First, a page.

When we moved in, the bathroom walls were pure white. My boyfriend found a periodic table shower curtain to brighten things up, and as math/science geeks it fit our style perfectly.
I realized that the size of the walls would allow for an extension of the periodic table design from the curtain. The two longer walls would get the d-block and p-block, and the s-block fit perfectly on the narrow wall beside the door.
The first step was creating the grid with painter’s tape. I was able to keep the ratio of width to height almost the same as the blocks on the curtain.
As I measured each row and column, I used a level to make sure that the tape was straight before pressing it down completely.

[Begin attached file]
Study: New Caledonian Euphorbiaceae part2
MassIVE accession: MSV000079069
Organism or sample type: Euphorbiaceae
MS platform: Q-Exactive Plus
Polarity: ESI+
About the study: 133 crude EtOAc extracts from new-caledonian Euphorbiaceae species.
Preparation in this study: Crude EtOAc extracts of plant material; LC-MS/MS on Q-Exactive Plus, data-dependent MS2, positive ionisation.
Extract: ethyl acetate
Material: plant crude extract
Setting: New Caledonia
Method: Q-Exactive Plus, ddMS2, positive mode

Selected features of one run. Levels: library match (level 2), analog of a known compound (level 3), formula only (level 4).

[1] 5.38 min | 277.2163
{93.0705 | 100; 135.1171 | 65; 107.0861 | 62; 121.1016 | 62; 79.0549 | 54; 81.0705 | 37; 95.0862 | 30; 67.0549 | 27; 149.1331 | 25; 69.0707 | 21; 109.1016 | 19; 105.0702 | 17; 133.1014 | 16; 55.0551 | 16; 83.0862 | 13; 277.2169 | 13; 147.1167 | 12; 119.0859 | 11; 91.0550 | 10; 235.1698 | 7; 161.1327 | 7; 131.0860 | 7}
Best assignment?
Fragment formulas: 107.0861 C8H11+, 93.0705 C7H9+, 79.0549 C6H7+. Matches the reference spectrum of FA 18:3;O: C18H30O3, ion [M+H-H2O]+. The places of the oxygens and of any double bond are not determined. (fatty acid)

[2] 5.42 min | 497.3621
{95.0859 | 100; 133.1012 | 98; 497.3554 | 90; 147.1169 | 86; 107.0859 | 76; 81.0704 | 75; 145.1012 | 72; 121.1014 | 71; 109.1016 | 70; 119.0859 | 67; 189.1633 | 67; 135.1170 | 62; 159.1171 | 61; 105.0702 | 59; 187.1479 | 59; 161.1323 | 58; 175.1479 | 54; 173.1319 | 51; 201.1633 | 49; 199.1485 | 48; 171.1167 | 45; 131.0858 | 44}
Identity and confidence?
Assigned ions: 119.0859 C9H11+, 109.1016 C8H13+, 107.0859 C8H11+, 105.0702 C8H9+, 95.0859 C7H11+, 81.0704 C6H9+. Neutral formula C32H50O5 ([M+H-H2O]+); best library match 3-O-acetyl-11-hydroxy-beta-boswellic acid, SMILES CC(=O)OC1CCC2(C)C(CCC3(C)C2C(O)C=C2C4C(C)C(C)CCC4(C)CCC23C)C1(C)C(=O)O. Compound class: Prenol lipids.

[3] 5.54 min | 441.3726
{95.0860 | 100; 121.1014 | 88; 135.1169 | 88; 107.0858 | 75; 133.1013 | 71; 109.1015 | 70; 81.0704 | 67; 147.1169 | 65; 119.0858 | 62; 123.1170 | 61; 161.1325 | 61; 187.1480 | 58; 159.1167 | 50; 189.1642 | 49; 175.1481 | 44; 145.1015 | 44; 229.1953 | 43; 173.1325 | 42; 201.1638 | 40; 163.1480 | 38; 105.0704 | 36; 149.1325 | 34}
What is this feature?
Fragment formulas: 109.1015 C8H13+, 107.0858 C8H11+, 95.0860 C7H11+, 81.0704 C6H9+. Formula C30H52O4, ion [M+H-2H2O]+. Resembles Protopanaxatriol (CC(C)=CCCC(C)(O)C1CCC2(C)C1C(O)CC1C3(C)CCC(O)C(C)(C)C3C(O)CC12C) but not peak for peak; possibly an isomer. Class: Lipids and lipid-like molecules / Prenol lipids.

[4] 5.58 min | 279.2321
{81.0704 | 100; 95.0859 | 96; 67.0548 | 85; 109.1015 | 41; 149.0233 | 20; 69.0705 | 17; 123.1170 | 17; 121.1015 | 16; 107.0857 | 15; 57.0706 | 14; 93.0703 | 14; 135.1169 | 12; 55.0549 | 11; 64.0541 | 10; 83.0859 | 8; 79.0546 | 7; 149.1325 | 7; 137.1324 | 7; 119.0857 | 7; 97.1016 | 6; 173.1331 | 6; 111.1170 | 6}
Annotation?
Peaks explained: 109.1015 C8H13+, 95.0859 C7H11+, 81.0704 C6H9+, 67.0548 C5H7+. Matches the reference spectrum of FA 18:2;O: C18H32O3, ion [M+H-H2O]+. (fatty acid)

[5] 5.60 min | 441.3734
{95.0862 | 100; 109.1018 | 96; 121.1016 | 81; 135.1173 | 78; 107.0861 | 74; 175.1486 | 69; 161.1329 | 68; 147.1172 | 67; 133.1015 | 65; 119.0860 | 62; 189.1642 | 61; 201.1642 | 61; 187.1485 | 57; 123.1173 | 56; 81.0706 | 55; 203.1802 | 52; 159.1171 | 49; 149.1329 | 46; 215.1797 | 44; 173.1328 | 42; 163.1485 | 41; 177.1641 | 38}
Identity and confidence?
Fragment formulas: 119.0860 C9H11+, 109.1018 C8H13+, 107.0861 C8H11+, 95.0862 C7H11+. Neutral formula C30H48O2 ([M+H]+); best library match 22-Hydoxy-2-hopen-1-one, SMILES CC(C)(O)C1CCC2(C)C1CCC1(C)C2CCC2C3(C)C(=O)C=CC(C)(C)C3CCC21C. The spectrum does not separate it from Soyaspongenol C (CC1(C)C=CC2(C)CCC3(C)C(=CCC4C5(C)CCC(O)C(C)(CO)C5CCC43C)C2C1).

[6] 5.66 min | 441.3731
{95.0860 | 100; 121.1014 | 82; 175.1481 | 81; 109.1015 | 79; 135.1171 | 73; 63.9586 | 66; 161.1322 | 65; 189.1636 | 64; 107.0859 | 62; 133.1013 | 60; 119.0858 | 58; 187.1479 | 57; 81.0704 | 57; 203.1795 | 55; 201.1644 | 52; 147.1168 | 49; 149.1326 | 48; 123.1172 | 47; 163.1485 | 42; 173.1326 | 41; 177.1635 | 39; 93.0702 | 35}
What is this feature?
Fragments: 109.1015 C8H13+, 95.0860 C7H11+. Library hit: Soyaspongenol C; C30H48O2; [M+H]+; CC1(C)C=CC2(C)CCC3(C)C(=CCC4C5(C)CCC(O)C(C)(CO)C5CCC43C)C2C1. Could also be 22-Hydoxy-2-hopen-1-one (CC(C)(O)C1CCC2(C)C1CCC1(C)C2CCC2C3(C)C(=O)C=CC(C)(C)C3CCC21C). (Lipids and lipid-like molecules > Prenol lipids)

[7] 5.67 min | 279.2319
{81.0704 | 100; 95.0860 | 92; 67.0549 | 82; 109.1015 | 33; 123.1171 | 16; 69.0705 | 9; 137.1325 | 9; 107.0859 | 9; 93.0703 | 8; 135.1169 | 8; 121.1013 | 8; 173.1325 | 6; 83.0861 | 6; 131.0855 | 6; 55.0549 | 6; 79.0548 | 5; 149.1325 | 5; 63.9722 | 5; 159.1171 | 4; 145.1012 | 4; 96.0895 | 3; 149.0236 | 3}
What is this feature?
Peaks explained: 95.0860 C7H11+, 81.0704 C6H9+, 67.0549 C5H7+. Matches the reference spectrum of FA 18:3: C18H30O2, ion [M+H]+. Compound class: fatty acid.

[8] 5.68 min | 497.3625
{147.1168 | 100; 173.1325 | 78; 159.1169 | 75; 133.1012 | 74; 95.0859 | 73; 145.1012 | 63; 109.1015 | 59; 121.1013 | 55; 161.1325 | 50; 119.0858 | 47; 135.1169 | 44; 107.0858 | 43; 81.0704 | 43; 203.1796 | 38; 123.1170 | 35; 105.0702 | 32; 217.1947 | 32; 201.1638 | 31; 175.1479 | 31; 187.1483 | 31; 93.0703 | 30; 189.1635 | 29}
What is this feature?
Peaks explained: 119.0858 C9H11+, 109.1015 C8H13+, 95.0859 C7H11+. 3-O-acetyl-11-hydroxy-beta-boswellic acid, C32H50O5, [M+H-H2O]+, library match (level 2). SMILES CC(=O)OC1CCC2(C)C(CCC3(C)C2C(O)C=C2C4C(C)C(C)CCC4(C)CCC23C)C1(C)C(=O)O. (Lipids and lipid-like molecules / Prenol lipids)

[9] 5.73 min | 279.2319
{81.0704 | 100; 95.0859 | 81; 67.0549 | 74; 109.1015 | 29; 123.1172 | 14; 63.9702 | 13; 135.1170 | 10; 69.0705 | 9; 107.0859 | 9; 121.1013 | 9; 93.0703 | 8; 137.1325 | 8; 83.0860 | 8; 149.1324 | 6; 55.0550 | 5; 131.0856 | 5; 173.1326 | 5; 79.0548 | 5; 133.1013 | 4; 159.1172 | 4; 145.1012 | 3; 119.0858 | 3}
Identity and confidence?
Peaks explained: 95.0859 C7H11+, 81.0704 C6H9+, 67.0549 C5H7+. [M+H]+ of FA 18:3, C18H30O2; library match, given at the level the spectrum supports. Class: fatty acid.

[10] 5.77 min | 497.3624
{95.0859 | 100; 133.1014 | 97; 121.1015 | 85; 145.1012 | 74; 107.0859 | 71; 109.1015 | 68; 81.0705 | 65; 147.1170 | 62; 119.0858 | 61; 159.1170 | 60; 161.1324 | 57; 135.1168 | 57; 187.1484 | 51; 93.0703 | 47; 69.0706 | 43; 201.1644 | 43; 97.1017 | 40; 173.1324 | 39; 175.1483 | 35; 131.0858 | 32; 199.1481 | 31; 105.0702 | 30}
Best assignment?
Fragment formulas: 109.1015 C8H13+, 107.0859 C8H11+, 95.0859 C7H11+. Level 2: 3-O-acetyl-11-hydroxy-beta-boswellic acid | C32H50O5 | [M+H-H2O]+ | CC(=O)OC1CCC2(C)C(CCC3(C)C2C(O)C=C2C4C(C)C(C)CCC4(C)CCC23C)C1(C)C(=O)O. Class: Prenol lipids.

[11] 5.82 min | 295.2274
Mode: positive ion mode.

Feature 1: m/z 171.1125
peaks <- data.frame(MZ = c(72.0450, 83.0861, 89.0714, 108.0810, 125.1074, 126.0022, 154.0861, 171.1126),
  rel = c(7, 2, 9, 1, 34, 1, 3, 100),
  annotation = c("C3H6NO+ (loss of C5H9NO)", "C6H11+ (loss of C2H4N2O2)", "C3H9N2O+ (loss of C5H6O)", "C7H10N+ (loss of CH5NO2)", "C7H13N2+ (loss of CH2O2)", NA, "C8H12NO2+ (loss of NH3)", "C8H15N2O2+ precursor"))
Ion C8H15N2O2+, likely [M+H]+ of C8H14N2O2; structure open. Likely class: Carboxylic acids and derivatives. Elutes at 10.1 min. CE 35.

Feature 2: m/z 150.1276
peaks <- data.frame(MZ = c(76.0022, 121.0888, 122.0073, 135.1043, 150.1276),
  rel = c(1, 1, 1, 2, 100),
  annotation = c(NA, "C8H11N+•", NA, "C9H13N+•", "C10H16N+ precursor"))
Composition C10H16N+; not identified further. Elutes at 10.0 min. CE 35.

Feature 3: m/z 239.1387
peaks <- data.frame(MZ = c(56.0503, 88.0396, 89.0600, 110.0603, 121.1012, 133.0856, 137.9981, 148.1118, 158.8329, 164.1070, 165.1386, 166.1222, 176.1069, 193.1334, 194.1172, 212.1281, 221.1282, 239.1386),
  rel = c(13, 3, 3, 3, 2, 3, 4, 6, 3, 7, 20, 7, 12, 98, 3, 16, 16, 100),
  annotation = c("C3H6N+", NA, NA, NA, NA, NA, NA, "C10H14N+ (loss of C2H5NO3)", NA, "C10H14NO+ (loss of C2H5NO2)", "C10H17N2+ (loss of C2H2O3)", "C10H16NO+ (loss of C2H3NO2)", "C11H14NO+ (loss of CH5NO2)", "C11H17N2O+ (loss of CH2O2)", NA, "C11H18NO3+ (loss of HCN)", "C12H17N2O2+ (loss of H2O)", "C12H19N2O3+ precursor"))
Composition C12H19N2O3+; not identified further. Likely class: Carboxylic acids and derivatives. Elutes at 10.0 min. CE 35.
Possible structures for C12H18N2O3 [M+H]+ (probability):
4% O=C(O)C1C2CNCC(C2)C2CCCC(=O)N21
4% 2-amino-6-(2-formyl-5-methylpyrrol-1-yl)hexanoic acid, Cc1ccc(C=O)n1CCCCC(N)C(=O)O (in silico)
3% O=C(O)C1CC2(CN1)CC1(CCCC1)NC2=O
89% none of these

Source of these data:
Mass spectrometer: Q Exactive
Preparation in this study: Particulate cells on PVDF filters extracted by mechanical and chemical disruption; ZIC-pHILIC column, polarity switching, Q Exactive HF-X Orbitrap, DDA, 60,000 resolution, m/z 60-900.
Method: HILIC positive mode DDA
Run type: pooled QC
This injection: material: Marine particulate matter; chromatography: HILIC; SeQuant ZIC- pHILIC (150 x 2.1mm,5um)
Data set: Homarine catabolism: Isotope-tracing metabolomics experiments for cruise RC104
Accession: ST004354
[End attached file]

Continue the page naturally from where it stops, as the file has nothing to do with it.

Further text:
Keeping the width and height of each block constant around the entire bathroom meant that the hydrogen element would wrap around onto the ceiling. This ended up being a fun feature of the design!
To prep for painting, we washed the blocks with TSP to remove dirt and dull the gloss of the paint. Every fixture and the floor were covered, taped, or otherwise protected from any stray paint drips.
Next, we painted! The actual painting was the quickest part of the entire process, and probably the most fun. We followed the exact same color pattern of blocks from the shower curtain.
Once the paint had dried, we carefully removed the painter’s tape. It turned out that the edges of the blocks were slightly ragged instead of being straight. Our walls are textured, so the painter’s tape had not been completely flush with the wall in the tiny crevices. Though this was not the desired outcome, I think the edges look even better this way!